Just a few years ago, the prospect of flying into or out of New York’s LaGuardia airport would’ve sent chills down the spine of most travelers. The smallest of the New York City metropolitan area’s three main commercial airports, LaGuardia offered little in terms of amenities, with low ceilings and dated, drab design. It was a grim experience.
But at the end of 2012, Delta stepped in with $160 million, determined to change the status quo at LaGuardia. It tapped the airport development firm OTG to transform its two terminals there into an oasis of dining, shopping, and work-while-you-wait options, including local favorite Artichoke Pizza, a French restaurant from the chefs at Balthazar and Minetta Tavern, the Sullivan Street Bakery-inspired Crust pizza place, and even a Brooklyn-themed beer garden.
“It has really just been a wonderful, fabulous experience,” OTG founder and CEO Rick Blatstein told BuzzFeed News. “We have wonderful restaurants, be it wine bars, steakhouses, pizza, or the beer garden, and what’s nice is, we see that our customers are coming to the airport a little bit earlier and really enjoying the experience.”
The new terminals are even becoming something of a destination in their own right. “If you’d have told me this years earlier, I’d say you’re nuts,” Blatstein said, “but customers are coming off the plane and having lunch or dinner — they’re having a meal in the airport before they even come into the city!”
The push to rev up the terminal experience is in full swing at other airlines as well, with each company deploying capital for renovations during a time of record profits. In many ways, better terminals are an easy win for companies whose core product is becoming more unpleasant: Celebrity chefs and designer furniture are arriving in glitzy new terminals at the same time that economy-class seats are shrinking, fees are rising and studies show customer satisfaction with U.S. airlines is at an all-time low.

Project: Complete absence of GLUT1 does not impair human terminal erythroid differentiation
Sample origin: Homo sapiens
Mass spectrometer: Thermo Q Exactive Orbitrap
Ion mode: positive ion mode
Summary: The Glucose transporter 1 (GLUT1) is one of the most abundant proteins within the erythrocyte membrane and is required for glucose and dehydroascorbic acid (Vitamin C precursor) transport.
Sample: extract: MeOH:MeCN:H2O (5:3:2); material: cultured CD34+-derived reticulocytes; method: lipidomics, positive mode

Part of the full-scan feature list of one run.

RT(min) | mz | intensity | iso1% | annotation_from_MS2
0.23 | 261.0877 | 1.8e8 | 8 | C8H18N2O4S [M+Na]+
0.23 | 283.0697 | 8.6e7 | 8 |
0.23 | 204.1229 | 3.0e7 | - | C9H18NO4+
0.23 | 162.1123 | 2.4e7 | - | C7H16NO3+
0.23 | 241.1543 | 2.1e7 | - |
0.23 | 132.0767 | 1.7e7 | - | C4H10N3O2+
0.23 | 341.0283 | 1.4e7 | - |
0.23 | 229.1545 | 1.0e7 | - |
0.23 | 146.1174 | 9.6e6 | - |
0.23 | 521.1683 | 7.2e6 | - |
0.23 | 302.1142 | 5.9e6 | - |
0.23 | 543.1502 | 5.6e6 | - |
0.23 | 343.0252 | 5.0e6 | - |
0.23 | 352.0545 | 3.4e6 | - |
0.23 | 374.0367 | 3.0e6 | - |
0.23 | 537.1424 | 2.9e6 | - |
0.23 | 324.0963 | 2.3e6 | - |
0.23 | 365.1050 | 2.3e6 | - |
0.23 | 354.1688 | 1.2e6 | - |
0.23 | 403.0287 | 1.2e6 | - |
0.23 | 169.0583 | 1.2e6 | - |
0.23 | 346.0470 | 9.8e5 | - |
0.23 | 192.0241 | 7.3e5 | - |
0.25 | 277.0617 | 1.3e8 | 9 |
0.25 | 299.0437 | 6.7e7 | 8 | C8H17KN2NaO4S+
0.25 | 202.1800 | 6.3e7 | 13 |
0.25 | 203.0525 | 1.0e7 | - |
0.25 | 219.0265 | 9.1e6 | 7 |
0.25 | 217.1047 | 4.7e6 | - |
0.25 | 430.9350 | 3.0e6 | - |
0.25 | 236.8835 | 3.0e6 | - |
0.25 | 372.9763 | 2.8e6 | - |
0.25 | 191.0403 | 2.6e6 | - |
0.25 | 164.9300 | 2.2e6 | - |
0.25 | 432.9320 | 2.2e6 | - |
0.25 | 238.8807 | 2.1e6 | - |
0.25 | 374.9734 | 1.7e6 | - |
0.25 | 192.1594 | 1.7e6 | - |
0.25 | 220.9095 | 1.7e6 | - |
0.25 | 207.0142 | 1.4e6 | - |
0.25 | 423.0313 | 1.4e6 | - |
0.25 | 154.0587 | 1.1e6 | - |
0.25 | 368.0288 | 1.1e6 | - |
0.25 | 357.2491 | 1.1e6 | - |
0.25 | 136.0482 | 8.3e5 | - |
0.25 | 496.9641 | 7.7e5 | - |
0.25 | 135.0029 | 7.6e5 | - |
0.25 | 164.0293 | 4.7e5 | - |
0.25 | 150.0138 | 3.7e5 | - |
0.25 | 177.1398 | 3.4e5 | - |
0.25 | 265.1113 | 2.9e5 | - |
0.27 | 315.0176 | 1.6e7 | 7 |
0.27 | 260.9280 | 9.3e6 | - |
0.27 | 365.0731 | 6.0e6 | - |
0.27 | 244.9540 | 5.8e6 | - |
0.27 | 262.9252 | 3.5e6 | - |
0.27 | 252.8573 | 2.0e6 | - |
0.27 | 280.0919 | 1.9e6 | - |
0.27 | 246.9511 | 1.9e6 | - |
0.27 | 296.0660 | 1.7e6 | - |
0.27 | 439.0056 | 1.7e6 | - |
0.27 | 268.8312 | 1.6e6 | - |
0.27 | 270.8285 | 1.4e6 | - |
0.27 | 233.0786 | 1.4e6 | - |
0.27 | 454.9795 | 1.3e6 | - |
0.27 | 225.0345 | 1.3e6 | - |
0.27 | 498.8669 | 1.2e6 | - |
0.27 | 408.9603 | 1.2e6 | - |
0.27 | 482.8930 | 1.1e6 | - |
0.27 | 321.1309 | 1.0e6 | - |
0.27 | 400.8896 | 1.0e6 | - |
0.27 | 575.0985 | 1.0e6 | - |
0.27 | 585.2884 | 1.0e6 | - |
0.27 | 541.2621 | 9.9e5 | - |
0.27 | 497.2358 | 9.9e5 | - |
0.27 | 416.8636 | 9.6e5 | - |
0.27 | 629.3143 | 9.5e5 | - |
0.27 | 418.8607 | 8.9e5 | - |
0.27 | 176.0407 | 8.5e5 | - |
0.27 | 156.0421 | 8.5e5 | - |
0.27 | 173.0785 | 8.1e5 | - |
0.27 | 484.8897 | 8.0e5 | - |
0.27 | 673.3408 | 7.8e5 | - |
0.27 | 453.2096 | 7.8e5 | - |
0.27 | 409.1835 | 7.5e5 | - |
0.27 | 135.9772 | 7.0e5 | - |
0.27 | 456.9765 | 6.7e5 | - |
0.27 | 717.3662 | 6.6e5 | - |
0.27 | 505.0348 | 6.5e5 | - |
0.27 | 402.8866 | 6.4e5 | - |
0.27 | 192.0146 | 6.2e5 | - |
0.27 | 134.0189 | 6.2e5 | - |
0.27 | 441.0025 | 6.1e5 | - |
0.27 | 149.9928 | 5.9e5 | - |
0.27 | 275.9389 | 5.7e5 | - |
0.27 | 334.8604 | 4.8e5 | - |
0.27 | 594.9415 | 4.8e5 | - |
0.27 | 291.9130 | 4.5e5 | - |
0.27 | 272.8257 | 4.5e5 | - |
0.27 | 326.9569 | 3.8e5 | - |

United recently unveiled plans for a massive redesign at Newark International Airport that Bloomberg dubbed a “foodie theme park.” Meanwhile, American last year announced a $2 billion investment in “customer improvements” at terminals in Los Angeles, Phoenix, and Dallas.
And JetBlue, an early mover in the upscale terminal game with its gut renovation of JFK’s former TWA-operated Terminal 5 (which was also an OTG job) is currently renovating terminals in Boston and Fort Lauderdale.
“Probably, over time, travelers did feel neglected, and that’s one of the successes of JetBlue to bring customer satisfaction back to the airline industry,” Richard Smythe, JetBlue’s vice president of corporate real estate, told BuzzFeed News of its efforts at JFK. “Throughout the terminal we don’t necessarily brand it, all of our customers just know that the whole experience is the JetBlue experience. And we know that our design and concept has informed airlines’ work at other terminals, and the feedback has been overwhelmingly positive.”
Indeed, JFK Terminal 5 ranks number one by a large margin on the Port Authority of New York and New Jersey’s annual survey of airport terminals, and has done since its opening in 2008. JetBlue recently completed an extension of T5, and it hopes to re-create the experience in its Boston and Fort Lauderdale projects. “We’re hoping that the end product is going to look and feel very similar to JFK,” Smythe said.